What is ASTM?
ASTM International sets the preferred international standard in healthcare for best practices inclusive of testing and requirements for performance of materials. Our masks are tested to be ASTM2, considered a “procedure” mask, and ASTM3, considered a “surgical” mask.
What does FDA approval mean?
The FDA, who oversees the sale and marketing of all surgical masks in the U.S., recommends that manufacturer demonstrate mask performance in 4 areas: 1) Fluid Resistance, 2) Differential Pressure, 3) Filter Efficiency, and 4) Flammability.
Perfetta masks have gone through the scrutiny of these evaluations to show its performance. We are pending the final stage of 510K clearance which will allow us to distribute to hospitals.
What certifications do we have?
Our manufacturer is ISO 9001:2015 designated and FDA approved. Our masks are CE marked (UK equivalent to FDA). Our masks are Nelson-rated with ASTM F2100-11 and ISO 13485:2016 for medical devices. We have MLH designation under EUA authorization.
Can you customize masks?
Yes! This is a great feature for companies looking for bulk orders. We work directly with our manufacturer. We can engrave your name or logo on the mask and can produce a customized box with FDA-appropriate labeling. There is a minimum order of 600 cartons and a small fee starting at $500.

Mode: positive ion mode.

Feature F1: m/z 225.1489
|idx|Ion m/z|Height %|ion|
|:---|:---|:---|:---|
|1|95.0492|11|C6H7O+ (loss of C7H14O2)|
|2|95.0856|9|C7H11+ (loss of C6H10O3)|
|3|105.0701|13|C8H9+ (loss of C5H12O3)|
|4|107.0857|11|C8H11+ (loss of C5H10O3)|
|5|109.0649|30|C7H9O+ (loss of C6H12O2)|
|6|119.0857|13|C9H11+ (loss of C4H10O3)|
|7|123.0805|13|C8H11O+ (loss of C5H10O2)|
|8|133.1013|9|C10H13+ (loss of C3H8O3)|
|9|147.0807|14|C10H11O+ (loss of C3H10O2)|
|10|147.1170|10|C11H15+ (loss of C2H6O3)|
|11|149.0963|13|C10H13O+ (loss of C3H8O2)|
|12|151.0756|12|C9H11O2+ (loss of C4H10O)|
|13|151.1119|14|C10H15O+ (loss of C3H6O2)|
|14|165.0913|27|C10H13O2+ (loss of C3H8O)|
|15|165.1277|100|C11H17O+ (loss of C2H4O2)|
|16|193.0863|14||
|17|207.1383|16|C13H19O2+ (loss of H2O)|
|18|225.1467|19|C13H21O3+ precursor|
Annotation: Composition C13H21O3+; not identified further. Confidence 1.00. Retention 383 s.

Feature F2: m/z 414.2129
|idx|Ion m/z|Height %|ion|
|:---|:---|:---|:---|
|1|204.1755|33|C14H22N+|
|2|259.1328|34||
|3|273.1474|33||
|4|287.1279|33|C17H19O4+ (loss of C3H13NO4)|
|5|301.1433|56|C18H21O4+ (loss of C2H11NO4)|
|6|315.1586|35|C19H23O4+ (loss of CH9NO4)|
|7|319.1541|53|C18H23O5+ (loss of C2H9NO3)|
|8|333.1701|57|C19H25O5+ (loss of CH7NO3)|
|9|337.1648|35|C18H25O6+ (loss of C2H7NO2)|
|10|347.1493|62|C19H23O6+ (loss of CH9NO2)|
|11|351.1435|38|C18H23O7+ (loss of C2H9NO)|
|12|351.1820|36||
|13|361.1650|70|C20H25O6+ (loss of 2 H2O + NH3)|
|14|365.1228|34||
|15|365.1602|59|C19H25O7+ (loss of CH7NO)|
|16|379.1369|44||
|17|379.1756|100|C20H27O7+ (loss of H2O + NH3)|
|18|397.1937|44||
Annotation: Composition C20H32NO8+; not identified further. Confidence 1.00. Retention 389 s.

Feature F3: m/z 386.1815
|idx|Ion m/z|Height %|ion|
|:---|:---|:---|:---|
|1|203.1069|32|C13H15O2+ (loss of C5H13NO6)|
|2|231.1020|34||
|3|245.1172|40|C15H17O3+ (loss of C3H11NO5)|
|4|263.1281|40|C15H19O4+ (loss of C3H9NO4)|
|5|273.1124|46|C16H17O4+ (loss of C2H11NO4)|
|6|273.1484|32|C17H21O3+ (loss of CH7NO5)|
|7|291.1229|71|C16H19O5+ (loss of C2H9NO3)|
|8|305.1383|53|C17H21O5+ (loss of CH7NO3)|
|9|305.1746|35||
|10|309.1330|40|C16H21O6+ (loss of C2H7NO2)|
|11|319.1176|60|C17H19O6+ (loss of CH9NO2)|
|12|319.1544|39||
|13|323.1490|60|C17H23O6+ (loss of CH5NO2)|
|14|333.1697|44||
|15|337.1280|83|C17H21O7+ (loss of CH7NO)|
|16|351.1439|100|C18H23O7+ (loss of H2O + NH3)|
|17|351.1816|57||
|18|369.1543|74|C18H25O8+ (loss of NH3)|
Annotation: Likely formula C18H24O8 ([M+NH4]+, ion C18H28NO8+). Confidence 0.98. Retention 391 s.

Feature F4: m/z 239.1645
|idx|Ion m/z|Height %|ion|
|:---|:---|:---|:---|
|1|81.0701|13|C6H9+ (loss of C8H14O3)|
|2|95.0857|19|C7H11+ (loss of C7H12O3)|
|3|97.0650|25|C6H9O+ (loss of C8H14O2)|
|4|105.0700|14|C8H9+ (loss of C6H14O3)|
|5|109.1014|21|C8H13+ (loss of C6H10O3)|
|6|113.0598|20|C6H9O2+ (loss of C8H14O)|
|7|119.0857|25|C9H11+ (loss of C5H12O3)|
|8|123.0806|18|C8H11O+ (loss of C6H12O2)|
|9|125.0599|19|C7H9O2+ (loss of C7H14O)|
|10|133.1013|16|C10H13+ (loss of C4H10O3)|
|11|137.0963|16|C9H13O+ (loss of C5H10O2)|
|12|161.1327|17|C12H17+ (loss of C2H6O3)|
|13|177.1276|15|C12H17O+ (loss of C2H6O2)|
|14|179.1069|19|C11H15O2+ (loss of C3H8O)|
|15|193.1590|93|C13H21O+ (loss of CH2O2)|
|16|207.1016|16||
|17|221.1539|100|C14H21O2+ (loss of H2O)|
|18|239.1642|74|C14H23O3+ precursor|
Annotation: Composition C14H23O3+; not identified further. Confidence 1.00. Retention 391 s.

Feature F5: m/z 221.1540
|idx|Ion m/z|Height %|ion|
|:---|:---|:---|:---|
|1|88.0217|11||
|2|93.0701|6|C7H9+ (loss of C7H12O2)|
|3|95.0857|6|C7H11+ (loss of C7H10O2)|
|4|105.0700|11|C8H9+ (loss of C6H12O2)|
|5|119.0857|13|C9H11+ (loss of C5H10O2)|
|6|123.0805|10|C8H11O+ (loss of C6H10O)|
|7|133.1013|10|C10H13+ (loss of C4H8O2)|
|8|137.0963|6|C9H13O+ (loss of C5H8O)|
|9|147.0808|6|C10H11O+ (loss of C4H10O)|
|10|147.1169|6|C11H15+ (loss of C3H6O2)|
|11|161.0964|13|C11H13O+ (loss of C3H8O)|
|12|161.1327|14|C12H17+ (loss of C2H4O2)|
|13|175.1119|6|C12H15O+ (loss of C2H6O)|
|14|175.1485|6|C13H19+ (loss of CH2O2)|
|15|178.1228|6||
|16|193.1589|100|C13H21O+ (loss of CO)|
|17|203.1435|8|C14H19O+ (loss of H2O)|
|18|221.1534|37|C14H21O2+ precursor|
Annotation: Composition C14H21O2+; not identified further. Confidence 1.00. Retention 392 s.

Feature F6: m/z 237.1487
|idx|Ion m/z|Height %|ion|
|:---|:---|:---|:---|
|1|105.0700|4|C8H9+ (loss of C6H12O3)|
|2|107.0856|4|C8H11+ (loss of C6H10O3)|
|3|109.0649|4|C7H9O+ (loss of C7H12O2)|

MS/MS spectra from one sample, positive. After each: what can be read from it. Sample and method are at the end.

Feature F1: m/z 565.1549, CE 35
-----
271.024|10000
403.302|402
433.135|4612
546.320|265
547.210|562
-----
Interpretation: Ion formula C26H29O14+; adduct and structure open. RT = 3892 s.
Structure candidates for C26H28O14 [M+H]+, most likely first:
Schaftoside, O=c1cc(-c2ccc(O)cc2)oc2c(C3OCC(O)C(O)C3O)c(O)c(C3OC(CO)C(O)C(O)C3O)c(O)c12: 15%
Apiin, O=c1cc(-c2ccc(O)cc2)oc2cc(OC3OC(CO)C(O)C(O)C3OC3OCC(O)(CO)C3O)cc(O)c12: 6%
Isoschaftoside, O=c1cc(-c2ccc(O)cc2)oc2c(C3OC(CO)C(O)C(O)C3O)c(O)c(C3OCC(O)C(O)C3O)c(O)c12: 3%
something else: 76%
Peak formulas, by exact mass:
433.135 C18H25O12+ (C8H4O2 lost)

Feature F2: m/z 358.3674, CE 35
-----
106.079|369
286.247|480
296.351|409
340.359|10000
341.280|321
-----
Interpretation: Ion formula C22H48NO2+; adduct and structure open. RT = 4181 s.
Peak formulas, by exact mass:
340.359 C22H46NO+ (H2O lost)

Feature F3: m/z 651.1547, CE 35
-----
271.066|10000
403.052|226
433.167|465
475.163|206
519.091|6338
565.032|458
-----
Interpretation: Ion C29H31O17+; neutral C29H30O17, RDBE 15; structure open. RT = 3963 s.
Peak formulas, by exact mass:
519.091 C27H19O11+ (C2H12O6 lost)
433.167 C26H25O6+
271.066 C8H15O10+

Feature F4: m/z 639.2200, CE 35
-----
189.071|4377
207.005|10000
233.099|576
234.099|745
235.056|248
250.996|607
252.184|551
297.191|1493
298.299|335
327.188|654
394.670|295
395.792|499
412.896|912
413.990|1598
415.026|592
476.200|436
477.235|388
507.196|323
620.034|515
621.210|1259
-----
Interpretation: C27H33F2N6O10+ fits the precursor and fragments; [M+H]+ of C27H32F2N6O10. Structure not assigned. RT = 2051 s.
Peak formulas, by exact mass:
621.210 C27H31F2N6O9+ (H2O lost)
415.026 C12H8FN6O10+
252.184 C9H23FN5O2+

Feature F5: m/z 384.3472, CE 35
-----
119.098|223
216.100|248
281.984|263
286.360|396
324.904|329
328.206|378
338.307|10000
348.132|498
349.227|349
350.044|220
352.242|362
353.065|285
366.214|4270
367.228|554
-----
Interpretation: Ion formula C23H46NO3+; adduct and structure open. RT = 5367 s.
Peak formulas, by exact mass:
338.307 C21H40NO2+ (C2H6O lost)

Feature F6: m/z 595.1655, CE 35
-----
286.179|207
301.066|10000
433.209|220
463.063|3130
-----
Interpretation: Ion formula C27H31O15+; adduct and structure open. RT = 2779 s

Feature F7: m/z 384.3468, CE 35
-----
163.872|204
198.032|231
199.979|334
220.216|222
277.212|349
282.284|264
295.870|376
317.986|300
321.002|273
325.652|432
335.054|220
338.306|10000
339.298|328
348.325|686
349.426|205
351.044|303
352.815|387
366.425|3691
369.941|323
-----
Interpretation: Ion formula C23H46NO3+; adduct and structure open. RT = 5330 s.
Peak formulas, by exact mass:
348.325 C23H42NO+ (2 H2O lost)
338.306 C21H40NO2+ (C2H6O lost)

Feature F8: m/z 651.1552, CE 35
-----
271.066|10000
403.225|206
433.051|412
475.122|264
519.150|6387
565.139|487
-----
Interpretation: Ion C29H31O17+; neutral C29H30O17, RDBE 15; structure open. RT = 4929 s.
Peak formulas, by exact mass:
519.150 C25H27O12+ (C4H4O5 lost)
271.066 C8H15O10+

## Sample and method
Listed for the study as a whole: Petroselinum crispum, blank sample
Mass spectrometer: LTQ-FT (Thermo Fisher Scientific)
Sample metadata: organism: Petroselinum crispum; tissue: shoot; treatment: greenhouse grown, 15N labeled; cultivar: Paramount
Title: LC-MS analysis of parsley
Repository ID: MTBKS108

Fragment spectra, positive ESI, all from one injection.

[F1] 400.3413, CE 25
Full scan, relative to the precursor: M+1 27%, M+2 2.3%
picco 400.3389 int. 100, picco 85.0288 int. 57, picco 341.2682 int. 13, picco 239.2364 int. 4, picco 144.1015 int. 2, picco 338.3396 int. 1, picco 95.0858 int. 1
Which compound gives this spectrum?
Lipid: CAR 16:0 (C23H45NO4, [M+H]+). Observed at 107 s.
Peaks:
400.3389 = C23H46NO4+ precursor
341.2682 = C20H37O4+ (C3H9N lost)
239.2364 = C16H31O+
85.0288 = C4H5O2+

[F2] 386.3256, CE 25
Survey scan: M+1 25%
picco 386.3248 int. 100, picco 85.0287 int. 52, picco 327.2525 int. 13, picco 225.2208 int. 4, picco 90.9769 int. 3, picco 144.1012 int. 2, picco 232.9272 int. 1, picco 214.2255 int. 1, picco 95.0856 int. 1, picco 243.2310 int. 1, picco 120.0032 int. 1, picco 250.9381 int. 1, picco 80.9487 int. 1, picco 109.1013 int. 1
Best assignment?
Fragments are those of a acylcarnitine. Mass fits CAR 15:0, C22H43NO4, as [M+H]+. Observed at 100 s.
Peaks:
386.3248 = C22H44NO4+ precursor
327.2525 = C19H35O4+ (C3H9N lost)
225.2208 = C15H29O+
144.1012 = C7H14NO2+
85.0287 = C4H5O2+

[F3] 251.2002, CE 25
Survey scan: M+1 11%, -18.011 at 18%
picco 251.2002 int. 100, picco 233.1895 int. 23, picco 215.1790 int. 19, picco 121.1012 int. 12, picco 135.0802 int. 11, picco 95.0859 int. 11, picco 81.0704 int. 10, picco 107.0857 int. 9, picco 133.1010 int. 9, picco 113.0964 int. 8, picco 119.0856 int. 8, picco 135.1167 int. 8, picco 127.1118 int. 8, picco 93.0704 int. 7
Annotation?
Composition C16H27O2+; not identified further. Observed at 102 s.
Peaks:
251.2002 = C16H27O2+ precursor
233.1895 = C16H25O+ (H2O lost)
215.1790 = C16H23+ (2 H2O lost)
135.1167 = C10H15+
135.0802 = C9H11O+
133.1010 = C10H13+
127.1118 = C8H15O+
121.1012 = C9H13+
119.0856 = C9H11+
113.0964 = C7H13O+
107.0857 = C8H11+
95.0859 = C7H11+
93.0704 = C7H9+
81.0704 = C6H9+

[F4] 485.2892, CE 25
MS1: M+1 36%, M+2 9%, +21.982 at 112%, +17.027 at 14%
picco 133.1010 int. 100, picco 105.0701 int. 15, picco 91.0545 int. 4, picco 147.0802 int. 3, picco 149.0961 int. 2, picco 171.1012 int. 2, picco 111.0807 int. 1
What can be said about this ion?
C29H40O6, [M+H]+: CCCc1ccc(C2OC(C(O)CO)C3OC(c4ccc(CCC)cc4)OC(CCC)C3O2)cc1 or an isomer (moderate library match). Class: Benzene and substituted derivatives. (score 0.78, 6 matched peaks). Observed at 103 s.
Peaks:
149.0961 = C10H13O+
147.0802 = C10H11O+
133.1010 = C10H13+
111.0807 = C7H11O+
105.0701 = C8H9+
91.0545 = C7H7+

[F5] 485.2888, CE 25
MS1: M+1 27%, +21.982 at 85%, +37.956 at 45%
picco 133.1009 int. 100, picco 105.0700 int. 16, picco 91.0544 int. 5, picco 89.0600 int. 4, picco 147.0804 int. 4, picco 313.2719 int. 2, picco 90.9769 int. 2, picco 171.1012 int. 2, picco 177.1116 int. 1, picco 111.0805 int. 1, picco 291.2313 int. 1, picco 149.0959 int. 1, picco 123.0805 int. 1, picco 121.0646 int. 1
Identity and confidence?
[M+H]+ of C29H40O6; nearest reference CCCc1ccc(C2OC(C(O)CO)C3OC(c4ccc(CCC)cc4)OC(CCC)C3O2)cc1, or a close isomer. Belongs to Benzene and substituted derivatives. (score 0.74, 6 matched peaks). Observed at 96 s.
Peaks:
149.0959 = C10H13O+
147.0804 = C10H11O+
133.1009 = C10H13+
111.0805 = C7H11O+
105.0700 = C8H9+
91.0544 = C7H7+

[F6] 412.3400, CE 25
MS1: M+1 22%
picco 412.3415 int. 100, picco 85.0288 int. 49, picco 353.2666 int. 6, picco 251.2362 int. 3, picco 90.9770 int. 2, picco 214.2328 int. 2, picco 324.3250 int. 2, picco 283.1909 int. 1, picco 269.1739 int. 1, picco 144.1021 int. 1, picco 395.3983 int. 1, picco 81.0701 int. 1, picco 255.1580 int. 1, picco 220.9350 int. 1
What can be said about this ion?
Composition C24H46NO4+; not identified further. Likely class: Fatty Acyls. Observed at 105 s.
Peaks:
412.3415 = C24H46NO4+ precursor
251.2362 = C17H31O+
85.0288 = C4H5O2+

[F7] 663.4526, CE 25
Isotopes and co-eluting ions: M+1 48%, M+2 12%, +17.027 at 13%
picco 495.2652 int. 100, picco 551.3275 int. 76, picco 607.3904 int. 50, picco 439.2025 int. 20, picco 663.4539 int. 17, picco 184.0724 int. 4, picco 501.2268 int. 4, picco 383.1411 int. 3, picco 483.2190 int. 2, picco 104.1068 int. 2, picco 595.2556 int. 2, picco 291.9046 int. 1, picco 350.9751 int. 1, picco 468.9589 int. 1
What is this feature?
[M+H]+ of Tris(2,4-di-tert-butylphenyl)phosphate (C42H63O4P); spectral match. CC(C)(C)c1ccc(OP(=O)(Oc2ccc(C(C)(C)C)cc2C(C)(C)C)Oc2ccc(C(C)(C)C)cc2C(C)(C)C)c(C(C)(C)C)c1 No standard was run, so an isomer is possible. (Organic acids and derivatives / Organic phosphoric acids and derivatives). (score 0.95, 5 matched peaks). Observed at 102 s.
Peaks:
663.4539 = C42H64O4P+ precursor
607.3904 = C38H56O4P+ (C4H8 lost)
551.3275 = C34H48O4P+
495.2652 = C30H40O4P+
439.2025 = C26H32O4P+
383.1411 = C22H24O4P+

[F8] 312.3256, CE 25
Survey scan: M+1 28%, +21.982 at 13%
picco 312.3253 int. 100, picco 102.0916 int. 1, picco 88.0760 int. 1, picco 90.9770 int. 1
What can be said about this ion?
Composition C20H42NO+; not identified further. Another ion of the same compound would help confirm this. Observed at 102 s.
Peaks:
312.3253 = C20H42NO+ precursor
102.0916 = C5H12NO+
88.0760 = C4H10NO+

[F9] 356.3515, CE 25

Do you have kids' masks?
Yes! We currently have in stock a kids surgical mask, which is a high quality, 3-layer mask with great testing scores and is FDA registered.
Do you have KF94 masks?
Yes! We currently have in stock an adult sized KF94 mask, which is a light-weight, high quality 3-layer mask with great testing scores and is FDA registered.
How do I properly dispose of my mask?
PPE waste can be a health hazard to other humans as well as wildlife and natural ecosystems. Place your used mask into a plastic bag and then throw it away into a bin with a closed lid. Masks cannot be buried in the ground or recycled easily. Do not place in a blue recycling bin. It can get recycling staff sick and can also clog up the machines. Look into zero-waste recycling companies.